Boris Johnson has finally admitted the Conservative ex-minister at the centre of Westminster’s sleaze row broke lobbying rules – two weeks after the prime minister encouraged a bid to save Owen Paterson from a House of Commons suspension.
Under questioning from a Commons committee of senior MPs, Mr Johnson acknowledged that Mr Paterson had “fallen foul of the rules” on lobbying.
“I think it was a very sad case but I think there’s no question that he had fallen foul of the rules on paid advocacy as far as I can see from the report,” the prime minister told the liaison committee.
Pressed later on whether he believed Mr Paterson broke lobbying rules, without any qualification, Mr Johnson replied: “Yes I do.”
He added: “Let me repeat, it was clear to me that he’d broken the rules, that he’d fallen foul of the rules that we have in parliament.”
After two weeks of intense scrutiny of MPs’ outside interests in the wake of the row over Mr Paterson, Mr Johnson also admitted it may have “helped a bit” if he had acknowledged sooner that Mr Paterson had broken lobbying rules.
The prime minister’s committee appearance came two weeks after he controversially encouraged Conservative MPs to save Mr Paterson from a 30-day suspension from the Commons and to enact an overhaul of parliament’s standards processes.
Referring to paid lobbying work by MPs that breaches rules, Mr Johnson told the committee on Wednesday: “Frankly I think it is extraordinary that colleagues sometimes do behave in this way.
“And is it quite right that the commissioner is able to investigate and to hold them to account.”
Mr Johnson reiterated his previous admission that it was “a mistake” to conflate Mr Paterson’s case with a shake-up to disciplinary procedures for MPs.
“I’ve accepted that it was a mistake and that it was my mistake,” he said. “All we wanted to do was to see whether – in view of the particular and frankly tragic circumstances of the case – there was any scope, cross-party agreement, on an appeals process.”
The prime minister added: “I think it was a total mistake not to see that Owen’s breach of the rules… made any discussion about anything else impossible.”
Mr Johnson also suggested that he had been told there would be “cross-party support” for a shake-up of standards rules in relation to Mr Paterson’s case.
“I’m very willing to accept I was mistaken in that belief,” he said.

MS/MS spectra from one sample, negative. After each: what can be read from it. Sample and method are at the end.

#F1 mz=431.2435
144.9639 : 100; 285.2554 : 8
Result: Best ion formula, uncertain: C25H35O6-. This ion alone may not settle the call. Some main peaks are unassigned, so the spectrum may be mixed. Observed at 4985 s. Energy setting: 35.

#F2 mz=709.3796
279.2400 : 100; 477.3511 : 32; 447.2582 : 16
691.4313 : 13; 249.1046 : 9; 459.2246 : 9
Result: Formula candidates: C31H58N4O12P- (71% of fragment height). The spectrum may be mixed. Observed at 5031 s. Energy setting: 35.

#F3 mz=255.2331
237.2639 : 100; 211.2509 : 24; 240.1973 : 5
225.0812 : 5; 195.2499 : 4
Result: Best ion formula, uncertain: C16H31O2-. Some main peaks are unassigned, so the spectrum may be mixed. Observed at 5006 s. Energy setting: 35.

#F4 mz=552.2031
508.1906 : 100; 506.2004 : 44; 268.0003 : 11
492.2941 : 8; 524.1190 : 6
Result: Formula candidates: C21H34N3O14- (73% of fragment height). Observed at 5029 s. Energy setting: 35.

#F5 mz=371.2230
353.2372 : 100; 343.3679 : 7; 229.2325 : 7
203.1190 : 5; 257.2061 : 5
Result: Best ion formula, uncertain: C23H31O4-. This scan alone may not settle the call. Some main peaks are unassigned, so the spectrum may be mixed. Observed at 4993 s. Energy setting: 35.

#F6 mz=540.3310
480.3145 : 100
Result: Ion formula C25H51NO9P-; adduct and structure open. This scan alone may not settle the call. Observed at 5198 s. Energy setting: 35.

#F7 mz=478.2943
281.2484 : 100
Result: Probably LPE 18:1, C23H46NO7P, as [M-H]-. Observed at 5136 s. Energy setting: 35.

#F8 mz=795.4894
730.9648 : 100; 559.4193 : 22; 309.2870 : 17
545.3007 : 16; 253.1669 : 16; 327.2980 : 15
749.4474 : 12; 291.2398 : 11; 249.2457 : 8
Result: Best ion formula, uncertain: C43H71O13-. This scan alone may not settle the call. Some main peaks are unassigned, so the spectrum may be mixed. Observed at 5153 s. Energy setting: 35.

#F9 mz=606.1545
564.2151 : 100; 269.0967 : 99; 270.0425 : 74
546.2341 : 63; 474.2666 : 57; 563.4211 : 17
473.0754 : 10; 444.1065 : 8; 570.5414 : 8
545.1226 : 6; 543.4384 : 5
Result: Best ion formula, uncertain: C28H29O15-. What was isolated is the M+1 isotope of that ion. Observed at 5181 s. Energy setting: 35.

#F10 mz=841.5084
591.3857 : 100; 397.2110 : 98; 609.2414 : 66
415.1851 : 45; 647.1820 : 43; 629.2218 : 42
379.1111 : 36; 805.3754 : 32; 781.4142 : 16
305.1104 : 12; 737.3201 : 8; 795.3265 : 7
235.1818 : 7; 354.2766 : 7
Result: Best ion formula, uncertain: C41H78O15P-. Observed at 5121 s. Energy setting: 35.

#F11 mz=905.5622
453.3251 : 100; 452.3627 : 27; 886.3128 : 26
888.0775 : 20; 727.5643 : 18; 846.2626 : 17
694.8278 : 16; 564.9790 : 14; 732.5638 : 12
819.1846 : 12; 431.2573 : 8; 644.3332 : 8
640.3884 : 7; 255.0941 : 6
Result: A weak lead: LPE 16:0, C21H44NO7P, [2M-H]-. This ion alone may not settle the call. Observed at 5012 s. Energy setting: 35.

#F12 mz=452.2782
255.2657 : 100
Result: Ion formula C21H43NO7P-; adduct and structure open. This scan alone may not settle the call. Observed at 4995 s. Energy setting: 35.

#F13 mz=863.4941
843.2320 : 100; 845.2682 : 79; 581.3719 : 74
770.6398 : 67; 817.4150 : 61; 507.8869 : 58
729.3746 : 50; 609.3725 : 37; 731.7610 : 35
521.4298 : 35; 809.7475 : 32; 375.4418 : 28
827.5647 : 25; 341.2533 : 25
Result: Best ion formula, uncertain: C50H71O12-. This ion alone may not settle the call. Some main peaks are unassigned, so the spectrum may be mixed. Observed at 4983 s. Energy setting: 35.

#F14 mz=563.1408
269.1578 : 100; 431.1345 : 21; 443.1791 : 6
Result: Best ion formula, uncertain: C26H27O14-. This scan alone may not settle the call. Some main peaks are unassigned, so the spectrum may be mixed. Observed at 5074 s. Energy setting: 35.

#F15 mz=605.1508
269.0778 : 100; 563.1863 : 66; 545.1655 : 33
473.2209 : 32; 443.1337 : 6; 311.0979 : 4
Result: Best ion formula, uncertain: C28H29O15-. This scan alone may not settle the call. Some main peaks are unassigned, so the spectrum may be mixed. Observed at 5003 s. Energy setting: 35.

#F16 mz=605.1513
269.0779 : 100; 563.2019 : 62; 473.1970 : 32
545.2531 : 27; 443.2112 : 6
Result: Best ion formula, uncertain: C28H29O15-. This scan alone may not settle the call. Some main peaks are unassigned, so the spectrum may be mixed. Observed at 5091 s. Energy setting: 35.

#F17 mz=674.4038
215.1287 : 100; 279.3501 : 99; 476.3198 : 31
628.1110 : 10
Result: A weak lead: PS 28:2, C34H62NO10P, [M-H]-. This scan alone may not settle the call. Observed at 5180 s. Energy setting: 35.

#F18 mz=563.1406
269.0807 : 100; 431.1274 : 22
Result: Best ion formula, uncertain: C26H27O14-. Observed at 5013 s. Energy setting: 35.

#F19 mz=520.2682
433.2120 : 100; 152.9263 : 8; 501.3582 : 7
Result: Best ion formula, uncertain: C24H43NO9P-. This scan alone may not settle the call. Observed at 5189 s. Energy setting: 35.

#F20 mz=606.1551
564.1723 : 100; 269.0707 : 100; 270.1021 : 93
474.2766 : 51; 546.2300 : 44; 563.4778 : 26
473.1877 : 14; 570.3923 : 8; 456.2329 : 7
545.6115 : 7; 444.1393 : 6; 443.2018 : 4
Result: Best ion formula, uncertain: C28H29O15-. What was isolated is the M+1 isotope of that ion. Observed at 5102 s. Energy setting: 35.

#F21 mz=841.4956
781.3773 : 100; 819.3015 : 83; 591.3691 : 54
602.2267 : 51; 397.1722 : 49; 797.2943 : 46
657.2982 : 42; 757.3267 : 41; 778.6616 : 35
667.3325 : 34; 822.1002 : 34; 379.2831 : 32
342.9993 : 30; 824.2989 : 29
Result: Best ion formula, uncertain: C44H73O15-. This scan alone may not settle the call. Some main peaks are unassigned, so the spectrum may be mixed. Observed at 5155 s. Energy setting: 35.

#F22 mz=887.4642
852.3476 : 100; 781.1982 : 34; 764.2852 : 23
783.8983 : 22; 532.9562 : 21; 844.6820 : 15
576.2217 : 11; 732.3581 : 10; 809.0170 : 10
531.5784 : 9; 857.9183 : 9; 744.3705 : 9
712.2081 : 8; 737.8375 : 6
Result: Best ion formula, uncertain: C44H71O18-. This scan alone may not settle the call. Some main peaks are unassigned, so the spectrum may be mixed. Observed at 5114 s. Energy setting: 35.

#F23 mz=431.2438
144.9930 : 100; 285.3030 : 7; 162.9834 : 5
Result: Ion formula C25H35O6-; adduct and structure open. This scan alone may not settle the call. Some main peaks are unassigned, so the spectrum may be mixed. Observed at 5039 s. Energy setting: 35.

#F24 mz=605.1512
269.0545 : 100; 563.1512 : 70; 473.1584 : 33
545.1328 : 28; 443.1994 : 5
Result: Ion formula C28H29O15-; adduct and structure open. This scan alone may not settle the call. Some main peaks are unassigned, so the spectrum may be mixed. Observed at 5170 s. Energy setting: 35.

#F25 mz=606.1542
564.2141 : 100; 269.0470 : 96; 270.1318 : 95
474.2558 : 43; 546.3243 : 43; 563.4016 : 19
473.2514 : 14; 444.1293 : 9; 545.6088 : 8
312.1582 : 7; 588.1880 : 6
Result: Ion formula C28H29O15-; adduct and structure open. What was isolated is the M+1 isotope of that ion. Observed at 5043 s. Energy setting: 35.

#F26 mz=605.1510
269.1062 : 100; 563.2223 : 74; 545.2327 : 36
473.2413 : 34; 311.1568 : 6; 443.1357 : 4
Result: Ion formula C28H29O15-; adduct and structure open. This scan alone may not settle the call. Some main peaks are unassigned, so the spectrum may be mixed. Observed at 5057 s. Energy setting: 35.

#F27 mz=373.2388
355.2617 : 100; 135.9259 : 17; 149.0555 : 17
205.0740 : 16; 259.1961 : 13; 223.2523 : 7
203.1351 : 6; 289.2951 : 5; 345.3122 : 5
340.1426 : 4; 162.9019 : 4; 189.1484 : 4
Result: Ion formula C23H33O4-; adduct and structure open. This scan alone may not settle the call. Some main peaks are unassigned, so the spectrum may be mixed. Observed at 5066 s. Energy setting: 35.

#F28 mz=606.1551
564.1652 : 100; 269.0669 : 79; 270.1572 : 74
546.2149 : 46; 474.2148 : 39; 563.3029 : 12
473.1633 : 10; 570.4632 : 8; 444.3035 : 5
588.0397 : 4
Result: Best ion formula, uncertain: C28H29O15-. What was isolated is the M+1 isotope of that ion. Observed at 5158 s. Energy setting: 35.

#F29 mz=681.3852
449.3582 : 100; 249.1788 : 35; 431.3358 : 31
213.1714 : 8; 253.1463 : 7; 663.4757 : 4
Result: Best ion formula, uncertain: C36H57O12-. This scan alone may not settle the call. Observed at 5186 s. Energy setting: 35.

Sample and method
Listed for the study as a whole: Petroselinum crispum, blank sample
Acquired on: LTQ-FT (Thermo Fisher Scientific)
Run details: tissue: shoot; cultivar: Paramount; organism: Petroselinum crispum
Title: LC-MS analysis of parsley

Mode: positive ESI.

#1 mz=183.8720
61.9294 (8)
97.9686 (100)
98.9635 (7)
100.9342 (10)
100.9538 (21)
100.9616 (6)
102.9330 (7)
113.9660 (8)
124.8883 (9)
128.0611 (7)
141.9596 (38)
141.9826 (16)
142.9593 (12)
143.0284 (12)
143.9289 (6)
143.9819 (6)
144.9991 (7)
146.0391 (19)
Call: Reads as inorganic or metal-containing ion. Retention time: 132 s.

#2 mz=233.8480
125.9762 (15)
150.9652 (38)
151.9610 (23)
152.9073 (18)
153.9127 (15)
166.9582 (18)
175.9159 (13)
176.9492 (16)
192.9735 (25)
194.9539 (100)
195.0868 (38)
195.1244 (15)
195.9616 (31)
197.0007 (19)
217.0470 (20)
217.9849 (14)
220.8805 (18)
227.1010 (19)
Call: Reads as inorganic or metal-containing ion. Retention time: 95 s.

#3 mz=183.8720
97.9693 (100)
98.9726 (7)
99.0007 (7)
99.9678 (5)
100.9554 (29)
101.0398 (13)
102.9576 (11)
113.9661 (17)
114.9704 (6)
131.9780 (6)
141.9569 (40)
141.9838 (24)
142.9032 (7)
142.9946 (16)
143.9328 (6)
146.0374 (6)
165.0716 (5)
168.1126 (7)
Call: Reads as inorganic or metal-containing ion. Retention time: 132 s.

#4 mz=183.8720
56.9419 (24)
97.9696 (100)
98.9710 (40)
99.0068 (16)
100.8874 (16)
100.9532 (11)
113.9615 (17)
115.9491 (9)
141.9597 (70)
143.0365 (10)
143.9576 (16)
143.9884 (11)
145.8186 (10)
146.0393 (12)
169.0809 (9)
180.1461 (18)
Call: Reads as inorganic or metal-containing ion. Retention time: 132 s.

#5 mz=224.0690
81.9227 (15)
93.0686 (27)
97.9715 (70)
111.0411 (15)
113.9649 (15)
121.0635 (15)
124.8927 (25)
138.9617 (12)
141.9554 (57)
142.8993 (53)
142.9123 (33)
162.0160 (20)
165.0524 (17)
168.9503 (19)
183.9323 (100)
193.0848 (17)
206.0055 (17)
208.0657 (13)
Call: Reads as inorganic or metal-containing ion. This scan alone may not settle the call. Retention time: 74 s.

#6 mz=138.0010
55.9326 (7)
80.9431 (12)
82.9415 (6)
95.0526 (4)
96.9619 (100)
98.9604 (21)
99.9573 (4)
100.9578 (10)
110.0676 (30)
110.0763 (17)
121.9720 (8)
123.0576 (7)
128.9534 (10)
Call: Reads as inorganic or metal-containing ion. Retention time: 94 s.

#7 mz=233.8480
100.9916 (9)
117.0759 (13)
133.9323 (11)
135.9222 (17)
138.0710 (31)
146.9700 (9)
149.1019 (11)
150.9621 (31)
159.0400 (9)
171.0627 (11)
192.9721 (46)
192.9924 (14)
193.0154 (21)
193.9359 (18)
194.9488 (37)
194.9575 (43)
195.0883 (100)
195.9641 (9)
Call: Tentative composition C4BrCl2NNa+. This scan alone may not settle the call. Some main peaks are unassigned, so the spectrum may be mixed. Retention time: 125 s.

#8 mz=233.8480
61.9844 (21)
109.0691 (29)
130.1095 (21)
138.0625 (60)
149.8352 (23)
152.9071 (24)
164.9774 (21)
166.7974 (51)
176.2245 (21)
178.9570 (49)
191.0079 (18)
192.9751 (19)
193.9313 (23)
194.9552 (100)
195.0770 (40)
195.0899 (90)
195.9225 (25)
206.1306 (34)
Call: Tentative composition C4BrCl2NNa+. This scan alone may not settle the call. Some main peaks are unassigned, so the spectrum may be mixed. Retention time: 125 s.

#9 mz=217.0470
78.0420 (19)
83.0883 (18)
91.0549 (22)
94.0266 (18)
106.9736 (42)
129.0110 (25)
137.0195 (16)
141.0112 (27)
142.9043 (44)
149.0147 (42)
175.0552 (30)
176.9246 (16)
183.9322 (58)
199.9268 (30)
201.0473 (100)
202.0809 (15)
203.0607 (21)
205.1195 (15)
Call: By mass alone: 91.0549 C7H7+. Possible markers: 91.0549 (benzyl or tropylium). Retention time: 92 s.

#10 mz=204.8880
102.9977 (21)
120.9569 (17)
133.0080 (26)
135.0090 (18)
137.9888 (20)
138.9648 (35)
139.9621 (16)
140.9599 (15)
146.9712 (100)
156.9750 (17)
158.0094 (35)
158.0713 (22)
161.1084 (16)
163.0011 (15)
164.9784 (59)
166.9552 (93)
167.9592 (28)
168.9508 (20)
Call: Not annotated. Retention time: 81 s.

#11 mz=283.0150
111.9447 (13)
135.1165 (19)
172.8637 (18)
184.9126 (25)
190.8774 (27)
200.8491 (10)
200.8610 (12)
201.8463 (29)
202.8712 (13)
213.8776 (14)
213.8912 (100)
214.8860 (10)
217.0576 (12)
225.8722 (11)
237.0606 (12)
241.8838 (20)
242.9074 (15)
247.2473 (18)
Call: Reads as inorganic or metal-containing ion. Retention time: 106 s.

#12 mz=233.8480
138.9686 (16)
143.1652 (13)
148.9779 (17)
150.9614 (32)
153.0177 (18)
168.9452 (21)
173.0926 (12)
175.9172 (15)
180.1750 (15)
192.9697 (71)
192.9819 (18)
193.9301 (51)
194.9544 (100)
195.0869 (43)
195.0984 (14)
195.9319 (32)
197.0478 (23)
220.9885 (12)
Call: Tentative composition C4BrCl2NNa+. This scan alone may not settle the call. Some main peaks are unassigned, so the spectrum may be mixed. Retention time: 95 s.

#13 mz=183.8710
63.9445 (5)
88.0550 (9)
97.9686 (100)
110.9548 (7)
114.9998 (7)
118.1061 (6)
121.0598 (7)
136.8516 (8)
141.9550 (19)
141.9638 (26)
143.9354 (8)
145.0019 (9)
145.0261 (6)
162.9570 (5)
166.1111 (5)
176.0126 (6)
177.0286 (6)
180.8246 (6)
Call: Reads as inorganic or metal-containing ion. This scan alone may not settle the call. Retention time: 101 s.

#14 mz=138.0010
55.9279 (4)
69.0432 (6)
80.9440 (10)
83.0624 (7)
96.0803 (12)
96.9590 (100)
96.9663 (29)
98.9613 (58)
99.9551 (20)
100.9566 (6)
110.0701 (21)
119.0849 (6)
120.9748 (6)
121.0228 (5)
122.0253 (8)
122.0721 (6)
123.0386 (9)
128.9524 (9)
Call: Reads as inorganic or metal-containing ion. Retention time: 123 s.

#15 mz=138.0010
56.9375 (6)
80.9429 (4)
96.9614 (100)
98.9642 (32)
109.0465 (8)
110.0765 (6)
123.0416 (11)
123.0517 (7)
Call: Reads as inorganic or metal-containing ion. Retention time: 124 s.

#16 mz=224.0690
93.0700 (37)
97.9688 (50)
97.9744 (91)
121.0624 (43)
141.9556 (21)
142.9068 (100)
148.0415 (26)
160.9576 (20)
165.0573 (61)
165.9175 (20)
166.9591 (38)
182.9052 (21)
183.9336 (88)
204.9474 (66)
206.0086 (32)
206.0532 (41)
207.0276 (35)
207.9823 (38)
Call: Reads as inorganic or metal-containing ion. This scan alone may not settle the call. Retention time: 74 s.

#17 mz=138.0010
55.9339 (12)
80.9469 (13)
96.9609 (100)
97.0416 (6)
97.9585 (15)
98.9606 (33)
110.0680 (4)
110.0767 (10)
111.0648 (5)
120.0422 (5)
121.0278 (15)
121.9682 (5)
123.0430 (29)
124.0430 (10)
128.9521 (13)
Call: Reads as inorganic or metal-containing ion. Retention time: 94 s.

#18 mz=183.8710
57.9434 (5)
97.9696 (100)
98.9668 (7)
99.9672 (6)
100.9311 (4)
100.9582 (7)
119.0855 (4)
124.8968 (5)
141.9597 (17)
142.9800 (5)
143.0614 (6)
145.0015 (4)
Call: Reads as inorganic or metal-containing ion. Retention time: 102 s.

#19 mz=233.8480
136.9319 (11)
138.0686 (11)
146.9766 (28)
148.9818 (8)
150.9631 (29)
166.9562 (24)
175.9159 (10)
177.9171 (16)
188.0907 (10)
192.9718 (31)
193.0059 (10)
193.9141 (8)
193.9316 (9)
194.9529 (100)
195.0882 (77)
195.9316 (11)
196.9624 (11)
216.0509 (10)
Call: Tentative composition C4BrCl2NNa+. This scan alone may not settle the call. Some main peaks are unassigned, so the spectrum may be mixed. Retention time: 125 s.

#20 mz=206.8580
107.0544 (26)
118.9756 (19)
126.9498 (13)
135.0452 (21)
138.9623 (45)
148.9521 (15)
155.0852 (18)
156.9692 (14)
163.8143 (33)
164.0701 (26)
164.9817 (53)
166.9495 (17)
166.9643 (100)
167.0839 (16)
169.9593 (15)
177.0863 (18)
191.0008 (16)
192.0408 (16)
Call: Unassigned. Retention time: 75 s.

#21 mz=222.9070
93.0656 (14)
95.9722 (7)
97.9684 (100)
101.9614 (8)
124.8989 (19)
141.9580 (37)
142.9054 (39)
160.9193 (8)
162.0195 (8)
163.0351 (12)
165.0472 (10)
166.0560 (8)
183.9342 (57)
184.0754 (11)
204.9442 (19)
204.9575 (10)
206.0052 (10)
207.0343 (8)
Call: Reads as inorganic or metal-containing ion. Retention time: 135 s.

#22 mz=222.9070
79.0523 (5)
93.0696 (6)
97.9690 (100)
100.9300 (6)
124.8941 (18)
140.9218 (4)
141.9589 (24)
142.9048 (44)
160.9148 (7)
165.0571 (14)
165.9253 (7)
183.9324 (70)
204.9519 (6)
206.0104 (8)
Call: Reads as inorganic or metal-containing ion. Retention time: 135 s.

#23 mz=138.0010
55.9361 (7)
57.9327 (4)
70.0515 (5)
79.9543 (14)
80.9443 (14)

Mr Paterson, who has resigned as MP for North Shropshire amid the row over his case, was last month found to have breached lobbying rules during his £110,000 per year consultancy work for Randox, a clinical diagnostics company, and Lynn’s Country Foods, a meat processor and distributor.
The prime minister had initially wanted Mr Paterson to be saved from a Commons suspension while his case – and reforms to standards processes – was reviewed by a new Conservative-dominated committee.
But, amid a huge outcry that saw Labour accuse the government of “corruption”, Mr Johnson swiftly U-turned and MPs have since formally endorsed the findings against Mr Paterson.
Mr Paterson has maintained he did not break lobbying rules and strongly criticised the investigation into him, claiming it “undoubtedly played a major role” in his wife, Rose Paterson, taking her own life in June last year.
In his committee appearance, the prime minister also suggested he ordered Business Secretary Kwasi Kwarteng to apologise to the parliamentary commissioner for standards, Kathryn Stone.
Mr Kwarteng this week wrote to Ms Stone after he previously cast doubt over her future in a Sky News interview, while he defended the government’s initial actions in attempting to save Mr Paterson from suspension.
In his letter, sent 11 days after he made the comments, Mr Kwarteng admitted he “should have chosen my words more carefully” when he said it was “difficult to see” a future for Ms Stone.
“The process by which the letter was generated was one that involved collaboration between me and Lord Geidt [the independent adviser on ministerial standards] and my reliance upon him for his advice,” Mr Johnson told the committee.
Asked if he ordered Mr Kwarteng to apologise, Mr Johnson said: “That’s a matter between me and the business secretary.
“But if you mean did Lord Geidt tell the business secretary to apologise, the answer is ‘no’.”
The prime minister denied that he had asked Mr Kwarteng to use a TV interview to suggest Ms Stone should consider her position.
There have been signs that the continuing sleaze row at Westminster – prompted by the controversy over Mr Paterson’s case – has caused political harm to both the prime minister and the Conservative Party, with Labour having pulled ahead of the Tories in recent opinion polls.
Mr Johnson is now attempting to win cross-party support for proposals to ban MPs from working as paid political consultants or lobbyists.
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